So, I'm looking at the intersection of multiple brewing style of tea extraction, and the boil-it-to-death style of brewing, and I would like to know about how long does boiling actually work to extract more flavor from already-steeped tea leaves, and when is it just extra time.
In general, I usually steep my tea once or twice, with the time and water according to the temperature on the directions. It makes pretty good tea, especially since I usually use a lot of leaves, and brew lightly the first time. In any case, once the tea is spent - I save the leaves up and make a third and sometimes fourth cup by boiling the tea leaves to death.
The tea isn't bitter, since so many of the tea compounds are already extracted in the first few brewings, but it isn't weak because the leaves are brewed for extra heat and time, and also there's a larger amount of leaves (the used leaves from several brewed cups making one boiled cup), both combine to make a drinkable tea.
So my question is, does anyone know how long does this boiling needs to take? Any suggestions for when the boiling has extracted as much tea as is coming out in that round (due to saturation of the water or equilibrium in the compounds between the water and tea), and when the boiling is unnecessarily long?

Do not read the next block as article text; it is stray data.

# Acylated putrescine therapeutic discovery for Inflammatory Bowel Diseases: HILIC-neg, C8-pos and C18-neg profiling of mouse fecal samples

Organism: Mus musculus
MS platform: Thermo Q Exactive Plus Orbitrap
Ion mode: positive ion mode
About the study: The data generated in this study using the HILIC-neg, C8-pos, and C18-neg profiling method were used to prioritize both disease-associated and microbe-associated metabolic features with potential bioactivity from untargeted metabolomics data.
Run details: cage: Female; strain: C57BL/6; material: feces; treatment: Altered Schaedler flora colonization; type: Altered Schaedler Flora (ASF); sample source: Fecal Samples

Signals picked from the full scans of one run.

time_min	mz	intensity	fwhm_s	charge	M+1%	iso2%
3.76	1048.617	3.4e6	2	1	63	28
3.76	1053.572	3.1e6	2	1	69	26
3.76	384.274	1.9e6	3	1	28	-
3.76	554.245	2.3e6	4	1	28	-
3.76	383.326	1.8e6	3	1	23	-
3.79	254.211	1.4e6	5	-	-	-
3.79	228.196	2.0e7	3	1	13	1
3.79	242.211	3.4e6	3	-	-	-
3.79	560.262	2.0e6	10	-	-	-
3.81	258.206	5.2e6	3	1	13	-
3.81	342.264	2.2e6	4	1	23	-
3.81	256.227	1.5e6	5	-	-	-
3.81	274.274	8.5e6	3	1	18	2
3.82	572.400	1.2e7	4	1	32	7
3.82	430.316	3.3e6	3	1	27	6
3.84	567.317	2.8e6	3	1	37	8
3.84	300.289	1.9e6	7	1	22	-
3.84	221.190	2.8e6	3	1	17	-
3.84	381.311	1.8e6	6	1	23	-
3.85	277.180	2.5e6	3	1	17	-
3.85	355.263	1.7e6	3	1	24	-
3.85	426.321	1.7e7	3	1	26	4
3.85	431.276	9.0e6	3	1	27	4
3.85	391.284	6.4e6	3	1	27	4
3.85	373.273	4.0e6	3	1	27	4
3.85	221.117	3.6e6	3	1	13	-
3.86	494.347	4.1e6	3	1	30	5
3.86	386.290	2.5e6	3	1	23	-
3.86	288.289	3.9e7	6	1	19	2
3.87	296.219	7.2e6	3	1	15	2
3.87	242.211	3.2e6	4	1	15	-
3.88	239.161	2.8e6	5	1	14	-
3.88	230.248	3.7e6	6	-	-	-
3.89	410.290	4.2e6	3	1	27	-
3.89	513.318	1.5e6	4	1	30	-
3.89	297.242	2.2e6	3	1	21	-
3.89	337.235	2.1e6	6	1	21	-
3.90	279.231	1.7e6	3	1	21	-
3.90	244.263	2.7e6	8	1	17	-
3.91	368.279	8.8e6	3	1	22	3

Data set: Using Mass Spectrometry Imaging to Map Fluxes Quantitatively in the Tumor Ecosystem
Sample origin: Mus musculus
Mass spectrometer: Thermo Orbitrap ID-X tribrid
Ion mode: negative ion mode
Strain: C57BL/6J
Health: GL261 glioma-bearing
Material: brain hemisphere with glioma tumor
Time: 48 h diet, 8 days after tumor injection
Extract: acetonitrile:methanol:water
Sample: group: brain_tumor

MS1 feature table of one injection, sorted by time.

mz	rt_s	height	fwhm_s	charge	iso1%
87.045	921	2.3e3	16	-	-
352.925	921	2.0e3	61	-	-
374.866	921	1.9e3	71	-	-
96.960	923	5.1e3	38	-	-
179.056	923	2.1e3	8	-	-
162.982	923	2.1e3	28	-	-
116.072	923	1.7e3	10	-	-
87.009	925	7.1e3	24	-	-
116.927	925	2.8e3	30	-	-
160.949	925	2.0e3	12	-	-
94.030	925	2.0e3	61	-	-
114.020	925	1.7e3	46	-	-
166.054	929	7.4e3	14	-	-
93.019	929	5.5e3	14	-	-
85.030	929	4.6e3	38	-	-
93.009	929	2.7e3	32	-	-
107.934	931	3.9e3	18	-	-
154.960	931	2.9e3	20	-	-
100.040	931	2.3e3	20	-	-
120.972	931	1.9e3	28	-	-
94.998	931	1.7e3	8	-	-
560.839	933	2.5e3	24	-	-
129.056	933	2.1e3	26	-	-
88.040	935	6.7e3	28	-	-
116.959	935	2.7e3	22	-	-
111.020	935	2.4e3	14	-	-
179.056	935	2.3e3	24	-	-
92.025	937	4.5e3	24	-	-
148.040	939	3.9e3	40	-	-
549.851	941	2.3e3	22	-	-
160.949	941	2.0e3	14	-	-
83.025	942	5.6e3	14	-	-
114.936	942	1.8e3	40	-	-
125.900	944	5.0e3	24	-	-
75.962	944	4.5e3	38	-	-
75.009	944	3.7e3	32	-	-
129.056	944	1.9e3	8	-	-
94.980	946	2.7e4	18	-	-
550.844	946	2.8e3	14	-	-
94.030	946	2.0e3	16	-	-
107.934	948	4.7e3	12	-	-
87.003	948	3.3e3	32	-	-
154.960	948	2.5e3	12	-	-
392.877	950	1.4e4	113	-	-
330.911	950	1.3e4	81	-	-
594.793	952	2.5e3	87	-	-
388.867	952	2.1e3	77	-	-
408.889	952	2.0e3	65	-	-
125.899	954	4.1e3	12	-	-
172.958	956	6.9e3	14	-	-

It's clear to me that there's a point after which more boiling isn't helping - some teas will take two or three boils to exhaust what's left in the tea, and longer boiling for the first brew doesn't necessarily mean the third less strong, so clearly there's some equilibrium being reached with that amount of that specific tea and that amount of water. So maybe there's no need to boil it for an hour, if all the flavor that will come out is done in fifteen minutes - or else maybe there's no need to keep it simmering for three or four hours, when 45min to an hour is what it actually takes before the tea strength stopped changing.
If anyone has an idea of when boiling the tea stops extracting flavor, I can cut down on the extra time I leave it simmering because I'm not sure. I would really appreciate any insight others have on the topic.